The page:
Pub Date: April 2, 2019

Author: Christie Grotheim

Marjorie Moore always wants more—and often feels she ends up with less. Forever searching elsewhere, she is consumed with wanting, or in her opinion, needing. Feeling trapped by her town and her family, she escapes through shopping, pill popping, and fantasizing about a possible affair with a friend from high school. Her growing credit card debt “forces” her to sell prescription drugs—which she secures at her receptionist job at the local hospital—to her dysfunctional friends. As her web of lies at home and work unravels, Margie struggles to become present in her own life.

Astute and provocative, Grotheim’s prose captures many of life’s dichotomies—duplicity versus authenticity, recklessness versus stability, and searching versus finding—in this moving debut novel.

“Grotheim has penned a wonderful debut, a first novel full of compassion and insight, comedy and love. Beautifully and honestly observed, this tale is a cautionary one, exhorting us to wake up from our distractions and addictions before it is too late, before we let our precious lives slip away.”

—Jonathan Ames, author of Wake Up, Sir! and The Extra Man


“I was thrilled to discover this engaging and original new voice. The writing is powerful, and the story hooked me from beginning to end, as Margie embarks on a relentless quest to feel fulfilled. Tragic and also humorous at times, the story is on many levels a brilliant exploration of the self.”

—Andrea Rothman, author of The DNA of You and Me


“Captivating, compulsive, darkly comedic, a portrait of American consumption, our driving desires for more—and where they lead us.”

—Royal Young, author of Fame Shark


The Year Marjorie Moore Learned to Live is a hilarious, dark twisted little masterpiece.”

—Susan Shapiro, author of What’s Never Said and Overexposed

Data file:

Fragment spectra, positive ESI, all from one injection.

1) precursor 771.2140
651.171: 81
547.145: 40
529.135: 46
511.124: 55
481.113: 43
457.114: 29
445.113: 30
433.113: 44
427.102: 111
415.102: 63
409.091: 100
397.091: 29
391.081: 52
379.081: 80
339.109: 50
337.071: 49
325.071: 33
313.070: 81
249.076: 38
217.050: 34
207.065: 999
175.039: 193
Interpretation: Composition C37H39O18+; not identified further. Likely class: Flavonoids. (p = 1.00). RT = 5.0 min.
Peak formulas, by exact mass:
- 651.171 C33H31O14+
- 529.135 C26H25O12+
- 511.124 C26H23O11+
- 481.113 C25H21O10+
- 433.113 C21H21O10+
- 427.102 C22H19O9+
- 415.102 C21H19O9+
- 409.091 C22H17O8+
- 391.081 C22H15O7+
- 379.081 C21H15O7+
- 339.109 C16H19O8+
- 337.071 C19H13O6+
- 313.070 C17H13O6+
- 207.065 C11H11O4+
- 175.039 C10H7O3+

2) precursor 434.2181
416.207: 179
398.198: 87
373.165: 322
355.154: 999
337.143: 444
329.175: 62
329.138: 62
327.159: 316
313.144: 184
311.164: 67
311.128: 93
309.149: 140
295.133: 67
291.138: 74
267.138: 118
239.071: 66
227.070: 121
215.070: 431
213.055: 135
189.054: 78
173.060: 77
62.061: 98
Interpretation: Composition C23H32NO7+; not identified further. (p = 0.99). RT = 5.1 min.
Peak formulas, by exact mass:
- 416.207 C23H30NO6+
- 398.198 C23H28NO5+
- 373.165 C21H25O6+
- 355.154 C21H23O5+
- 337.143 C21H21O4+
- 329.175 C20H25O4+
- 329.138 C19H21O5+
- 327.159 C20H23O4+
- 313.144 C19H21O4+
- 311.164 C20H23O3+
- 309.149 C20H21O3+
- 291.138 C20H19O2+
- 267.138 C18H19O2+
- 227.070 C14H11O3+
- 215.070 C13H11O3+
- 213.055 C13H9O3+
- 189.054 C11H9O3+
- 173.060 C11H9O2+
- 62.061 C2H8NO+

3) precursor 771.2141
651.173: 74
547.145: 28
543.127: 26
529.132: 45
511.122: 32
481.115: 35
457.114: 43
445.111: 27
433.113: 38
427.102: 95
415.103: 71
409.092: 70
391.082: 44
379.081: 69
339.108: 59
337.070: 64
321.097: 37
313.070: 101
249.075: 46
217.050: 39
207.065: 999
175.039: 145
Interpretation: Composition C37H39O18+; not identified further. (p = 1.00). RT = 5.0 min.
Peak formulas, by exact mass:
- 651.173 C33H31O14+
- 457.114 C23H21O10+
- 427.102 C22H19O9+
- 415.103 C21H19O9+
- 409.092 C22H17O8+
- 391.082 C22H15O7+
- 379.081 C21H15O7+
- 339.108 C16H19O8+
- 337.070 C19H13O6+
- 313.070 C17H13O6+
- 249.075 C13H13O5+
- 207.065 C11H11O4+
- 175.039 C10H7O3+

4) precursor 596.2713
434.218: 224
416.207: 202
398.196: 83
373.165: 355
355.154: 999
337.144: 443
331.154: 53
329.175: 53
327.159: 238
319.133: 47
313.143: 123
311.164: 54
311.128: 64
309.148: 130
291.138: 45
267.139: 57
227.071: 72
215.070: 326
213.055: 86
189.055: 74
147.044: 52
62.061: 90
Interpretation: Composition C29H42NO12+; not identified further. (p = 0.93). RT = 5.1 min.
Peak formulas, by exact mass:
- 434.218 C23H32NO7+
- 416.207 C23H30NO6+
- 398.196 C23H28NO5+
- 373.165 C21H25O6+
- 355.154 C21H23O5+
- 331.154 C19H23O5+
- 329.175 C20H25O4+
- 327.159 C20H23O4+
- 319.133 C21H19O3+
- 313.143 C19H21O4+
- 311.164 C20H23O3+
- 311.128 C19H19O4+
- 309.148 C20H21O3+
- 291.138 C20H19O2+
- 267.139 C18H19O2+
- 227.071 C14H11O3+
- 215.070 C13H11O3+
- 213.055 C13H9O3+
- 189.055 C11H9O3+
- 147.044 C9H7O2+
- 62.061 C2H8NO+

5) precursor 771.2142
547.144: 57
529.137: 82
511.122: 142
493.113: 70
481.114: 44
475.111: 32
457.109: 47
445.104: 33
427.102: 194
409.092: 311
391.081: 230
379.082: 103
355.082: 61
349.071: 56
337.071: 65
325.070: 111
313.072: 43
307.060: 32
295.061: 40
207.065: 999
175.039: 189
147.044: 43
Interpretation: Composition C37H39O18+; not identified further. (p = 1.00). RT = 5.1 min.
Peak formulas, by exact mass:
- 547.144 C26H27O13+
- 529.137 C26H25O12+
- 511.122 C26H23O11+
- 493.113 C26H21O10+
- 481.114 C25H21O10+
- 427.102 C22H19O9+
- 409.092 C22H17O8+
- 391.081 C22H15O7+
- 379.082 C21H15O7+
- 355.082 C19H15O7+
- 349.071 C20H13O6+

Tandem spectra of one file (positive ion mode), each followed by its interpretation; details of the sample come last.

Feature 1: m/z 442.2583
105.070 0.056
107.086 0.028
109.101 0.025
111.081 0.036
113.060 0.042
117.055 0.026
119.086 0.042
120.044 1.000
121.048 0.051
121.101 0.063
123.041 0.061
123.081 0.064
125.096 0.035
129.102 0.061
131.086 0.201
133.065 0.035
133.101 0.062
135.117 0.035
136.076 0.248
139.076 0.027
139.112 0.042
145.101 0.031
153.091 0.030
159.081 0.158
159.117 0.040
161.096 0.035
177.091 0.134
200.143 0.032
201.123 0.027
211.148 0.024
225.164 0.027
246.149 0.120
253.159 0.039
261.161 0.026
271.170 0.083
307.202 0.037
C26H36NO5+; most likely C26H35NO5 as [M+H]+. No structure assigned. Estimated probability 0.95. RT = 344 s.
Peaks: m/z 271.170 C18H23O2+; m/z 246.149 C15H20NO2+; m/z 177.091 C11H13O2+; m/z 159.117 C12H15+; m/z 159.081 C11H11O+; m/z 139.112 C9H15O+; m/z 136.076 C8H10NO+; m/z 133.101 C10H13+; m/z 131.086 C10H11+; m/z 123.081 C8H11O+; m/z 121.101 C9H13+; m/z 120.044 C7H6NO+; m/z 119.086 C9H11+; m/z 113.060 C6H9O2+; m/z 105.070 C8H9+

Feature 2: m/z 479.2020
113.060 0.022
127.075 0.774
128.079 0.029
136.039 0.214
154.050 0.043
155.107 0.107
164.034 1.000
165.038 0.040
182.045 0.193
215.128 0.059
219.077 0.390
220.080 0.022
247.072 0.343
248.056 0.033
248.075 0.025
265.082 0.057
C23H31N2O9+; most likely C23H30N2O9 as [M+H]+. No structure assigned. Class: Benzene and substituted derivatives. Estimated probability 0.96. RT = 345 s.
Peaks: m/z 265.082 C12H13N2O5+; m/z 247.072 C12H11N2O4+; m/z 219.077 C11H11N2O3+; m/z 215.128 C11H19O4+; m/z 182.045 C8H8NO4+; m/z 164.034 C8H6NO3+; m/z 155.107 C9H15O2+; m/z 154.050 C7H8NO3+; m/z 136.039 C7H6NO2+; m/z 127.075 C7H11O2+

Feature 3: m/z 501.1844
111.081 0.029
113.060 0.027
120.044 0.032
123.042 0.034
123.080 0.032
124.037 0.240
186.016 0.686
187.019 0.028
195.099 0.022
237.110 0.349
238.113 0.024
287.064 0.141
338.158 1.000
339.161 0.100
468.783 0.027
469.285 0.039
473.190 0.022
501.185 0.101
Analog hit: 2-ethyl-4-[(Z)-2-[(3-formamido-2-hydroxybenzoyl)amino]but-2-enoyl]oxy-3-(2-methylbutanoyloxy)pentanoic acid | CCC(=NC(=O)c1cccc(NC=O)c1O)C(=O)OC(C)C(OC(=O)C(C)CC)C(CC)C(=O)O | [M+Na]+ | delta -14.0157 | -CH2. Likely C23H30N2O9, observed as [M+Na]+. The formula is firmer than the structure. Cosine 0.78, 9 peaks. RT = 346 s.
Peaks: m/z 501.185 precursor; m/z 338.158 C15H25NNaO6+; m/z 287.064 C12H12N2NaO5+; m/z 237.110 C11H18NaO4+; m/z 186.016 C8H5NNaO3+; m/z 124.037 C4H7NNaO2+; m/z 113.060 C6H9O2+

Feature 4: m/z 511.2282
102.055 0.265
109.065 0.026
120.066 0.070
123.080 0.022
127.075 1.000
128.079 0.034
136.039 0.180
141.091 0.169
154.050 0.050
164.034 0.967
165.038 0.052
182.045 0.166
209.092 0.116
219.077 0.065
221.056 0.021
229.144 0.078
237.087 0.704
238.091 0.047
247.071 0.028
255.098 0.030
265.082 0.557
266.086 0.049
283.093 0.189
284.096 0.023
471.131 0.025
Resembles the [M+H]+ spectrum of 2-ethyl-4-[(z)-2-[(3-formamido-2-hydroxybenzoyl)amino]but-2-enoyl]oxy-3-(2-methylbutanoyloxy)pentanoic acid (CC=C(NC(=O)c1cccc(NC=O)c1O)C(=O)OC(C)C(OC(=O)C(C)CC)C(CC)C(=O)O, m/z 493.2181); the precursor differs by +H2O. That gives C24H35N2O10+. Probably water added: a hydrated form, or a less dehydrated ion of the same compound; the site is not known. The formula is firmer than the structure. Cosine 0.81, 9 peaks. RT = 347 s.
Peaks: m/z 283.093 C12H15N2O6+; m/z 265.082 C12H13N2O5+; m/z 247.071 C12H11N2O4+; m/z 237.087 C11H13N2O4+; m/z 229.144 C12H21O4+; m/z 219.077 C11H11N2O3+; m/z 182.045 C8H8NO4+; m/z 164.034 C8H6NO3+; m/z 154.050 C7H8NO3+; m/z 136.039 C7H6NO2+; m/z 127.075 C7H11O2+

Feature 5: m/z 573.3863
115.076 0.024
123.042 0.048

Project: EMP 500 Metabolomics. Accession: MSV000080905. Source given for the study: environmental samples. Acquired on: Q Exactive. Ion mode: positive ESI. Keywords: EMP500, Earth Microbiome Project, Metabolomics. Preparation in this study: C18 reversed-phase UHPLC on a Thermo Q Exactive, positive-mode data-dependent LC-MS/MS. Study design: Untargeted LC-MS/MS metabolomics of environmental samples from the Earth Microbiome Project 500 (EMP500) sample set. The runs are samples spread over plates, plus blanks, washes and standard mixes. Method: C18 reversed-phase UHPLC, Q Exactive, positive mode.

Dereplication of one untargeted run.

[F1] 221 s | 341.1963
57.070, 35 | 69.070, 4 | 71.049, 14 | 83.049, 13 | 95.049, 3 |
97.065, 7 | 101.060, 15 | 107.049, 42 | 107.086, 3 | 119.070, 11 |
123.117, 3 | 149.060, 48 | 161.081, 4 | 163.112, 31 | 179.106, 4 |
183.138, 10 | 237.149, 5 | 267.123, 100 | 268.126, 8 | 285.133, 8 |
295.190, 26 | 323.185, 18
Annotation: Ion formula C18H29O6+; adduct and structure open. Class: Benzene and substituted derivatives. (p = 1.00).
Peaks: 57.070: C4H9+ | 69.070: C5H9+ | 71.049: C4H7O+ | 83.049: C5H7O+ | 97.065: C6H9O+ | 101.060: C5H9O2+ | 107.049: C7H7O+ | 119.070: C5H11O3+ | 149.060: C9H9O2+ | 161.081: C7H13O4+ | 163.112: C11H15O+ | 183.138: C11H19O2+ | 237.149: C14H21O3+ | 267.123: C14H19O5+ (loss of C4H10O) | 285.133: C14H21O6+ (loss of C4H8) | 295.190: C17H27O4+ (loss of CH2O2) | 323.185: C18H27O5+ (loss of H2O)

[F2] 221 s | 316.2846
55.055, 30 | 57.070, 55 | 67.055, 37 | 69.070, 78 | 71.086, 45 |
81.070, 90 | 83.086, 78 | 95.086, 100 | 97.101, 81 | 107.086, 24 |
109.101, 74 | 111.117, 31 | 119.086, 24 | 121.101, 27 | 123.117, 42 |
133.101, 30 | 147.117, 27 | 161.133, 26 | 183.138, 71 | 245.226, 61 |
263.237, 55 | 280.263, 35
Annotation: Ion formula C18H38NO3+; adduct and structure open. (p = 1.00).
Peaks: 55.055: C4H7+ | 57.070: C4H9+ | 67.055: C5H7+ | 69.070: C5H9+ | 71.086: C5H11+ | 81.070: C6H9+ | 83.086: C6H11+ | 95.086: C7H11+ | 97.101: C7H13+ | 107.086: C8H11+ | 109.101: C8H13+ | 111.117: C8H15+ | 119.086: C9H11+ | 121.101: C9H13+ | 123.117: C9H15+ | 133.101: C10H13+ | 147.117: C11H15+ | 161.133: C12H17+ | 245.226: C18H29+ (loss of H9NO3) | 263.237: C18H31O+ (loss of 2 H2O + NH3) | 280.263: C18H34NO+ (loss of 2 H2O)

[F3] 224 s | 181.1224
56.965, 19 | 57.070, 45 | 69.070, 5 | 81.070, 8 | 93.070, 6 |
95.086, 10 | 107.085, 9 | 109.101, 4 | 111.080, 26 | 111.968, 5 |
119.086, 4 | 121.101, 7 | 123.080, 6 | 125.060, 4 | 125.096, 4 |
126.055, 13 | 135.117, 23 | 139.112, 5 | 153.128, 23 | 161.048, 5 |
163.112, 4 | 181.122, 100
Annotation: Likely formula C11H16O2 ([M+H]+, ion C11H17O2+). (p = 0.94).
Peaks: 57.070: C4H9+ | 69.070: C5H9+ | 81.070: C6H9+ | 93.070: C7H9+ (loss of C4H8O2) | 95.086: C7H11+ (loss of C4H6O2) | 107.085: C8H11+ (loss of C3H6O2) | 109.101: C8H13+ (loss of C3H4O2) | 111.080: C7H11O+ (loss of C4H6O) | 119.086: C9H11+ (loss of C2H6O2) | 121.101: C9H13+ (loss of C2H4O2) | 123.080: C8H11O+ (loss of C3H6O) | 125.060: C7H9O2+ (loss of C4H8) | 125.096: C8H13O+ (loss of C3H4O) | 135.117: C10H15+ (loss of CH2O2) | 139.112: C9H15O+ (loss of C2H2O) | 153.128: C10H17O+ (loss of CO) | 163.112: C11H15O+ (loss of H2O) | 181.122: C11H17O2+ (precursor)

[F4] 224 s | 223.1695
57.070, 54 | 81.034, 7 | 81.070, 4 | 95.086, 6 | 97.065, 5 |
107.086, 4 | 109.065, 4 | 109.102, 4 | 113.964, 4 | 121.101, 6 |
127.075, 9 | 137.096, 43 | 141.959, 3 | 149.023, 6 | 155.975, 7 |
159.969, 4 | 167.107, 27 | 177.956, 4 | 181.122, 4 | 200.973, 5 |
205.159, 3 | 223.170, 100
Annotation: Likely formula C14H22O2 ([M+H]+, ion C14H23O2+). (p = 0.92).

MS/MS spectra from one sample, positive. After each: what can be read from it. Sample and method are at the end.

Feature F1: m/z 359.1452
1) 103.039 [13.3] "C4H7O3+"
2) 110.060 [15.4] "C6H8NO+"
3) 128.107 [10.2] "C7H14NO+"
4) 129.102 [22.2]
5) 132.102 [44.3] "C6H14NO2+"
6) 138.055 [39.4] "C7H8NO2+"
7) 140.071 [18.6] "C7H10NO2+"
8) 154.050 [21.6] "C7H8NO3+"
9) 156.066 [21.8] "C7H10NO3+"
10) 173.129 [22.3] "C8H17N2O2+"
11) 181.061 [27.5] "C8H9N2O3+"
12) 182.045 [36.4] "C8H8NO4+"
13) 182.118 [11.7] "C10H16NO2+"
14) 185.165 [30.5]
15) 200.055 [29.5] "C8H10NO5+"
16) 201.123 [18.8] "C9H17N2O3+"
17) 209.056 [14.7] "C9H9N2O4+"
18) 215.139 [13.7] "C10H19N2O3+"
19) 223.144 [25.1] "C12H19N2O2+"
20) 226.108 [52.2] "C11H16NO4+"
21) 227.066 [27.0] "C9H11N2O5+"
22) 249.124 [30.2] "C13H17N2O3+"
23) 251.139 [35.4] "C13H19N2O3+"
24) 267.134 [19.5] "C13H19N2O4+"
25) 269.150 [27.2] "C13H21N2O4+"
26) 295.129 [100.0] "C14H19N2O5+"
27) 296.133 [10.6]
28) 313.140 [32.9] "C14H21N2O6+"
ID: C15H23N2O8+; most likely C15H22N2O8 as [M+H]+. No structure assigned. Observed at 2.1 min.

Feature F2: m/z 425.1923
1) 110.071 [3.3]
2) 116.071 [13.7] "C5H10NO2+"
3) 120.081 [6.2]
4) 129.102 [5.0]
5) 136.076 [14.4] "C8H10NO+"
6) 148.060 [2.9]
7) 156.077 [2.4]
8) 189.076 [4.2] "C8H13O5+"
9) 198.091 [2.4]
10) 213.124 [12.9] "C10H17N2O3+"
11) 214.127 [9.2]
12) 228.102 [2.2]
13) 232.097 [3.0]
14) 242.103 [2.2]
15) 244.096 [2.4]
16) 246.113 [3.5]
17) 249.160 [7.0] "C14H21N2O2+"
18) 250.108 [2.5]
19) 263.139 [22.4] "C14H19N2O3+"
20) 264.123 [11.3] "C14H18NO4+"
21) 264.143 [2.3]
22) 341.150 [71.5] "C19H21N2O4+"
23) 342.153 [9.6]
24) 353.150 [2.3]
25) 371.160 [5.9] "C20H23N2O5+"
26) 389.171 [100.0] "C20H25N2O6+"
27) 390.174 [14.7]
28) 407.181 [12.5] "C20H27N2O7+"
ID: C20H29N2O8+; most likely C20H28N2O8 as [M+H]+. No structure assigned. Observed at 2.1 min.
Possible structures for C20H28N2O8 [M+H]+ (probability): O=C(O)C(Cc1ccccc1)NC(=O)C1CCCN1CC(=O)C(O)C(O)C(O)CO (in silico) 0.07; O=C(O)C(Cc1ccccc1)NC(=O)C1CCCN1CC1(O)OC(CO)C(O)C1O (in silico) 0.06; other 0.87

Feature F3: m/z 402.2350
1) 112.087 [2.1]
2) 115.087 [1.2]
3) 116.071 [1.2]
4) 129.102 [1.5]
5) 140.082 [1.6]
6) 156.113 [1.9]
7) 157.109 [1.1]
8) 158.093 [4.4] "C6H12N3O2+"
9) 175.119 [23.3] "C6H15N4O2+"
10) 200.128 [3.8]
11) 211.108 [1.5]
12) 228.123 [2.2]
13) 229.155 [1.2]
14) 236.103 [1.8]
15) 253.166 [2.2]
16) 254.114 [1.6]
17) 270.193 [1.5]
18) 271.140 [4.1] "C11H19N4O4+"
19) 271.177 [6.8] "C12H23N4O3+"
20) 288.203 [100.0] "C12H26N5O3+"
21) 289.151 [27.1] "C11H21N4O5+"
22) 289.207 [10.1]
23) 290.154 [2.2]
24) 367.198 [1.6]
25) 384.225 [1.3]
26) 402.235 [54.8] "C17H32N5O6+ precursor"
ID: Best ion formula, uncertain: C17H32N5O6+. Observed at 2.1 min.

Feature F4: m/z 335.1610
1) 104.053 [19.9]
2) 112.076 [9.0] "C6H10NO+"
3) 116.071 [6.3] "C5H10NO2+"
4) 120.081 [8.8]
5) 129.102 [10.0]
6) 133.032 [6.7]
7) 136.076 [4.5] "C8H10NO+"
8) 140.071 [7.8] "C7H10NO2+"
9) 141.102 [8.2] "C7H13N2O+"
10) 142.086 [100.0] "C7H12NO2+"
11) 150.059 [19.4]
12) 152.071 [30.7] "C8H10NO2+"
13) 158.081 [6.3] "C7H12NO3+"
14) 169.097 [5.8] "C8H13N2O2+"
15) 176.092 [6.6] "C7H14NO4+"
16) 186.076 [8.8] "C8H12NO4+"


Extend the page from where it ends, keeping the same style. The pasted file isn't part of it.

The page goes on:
“Grotheim’s lyrical writing sets readers on a wild ride through the Texas heat to meet Marjorie Moore, an endearing character we love in spite of her flaws. Margie wants a perfect life that doesn’t exist. In Grotheim’s deft hands, this touching novel shows us magic can happen when we stop searching for it.”

—Kim Mason, best-selling Amazon author of Craig’s List Chronicles byte-size tales


“Grotheim writes unflinchingly about life’s letdowns—and how we come back from them—with infectious humor. She has crafted a character to whom we can all relate, and whom we love not only in spite of her imperfections, but because of them.”

—Kera Yonker, founder of Final Word


“Grotheim’s sharp writing had me guffawing out loud at times at Margie’s witty internal monologue, wholeheartedly rooting for her wanderlust, then in the next breath feeling compelled to grab Margie by the shoulders and shake her. Deeply observational, the novel unpeels layers of addiction—to spending, to substances, to risk, to attention from others—making the reader ponder how to extract more joy, spark, light, and color from our everyday lives. Grotheim is a fresh voice in contemporary fiction.”

—Heidi K. Brown, author of The Introverted Lawyer


“A riveting, modern-day House of Mirth. Marjorie Moore, our lovable Texas screw-up, makes one bad decision after another. The book is merciless: scathingly funny, achingly full of heart—and impossible to put down.”

—Olivia Dunn, English Professor at Skimore College


“Grotheim is a promising young talent whose characters come alive on the page. Her portrayal of Margie’s mid-life crisis is perfectly captured in thoughtful prose, and the building tensions and well-paced storytelling make it a compelling read.”

—Scott Weeks, author of A Familiar Face and Purgatory NY


The Year Marjorie Moore Learned to Live is a book that can teach us all how to live and remind us that what we experience is, in many ways, up to us. While taking us on a laugh-out-loud fun but cringe-worthy ride of a life about to implode, Grotheim brings us to a point of our own decision about what we value.”

—Lisa Kohn, author of To The Moon And Back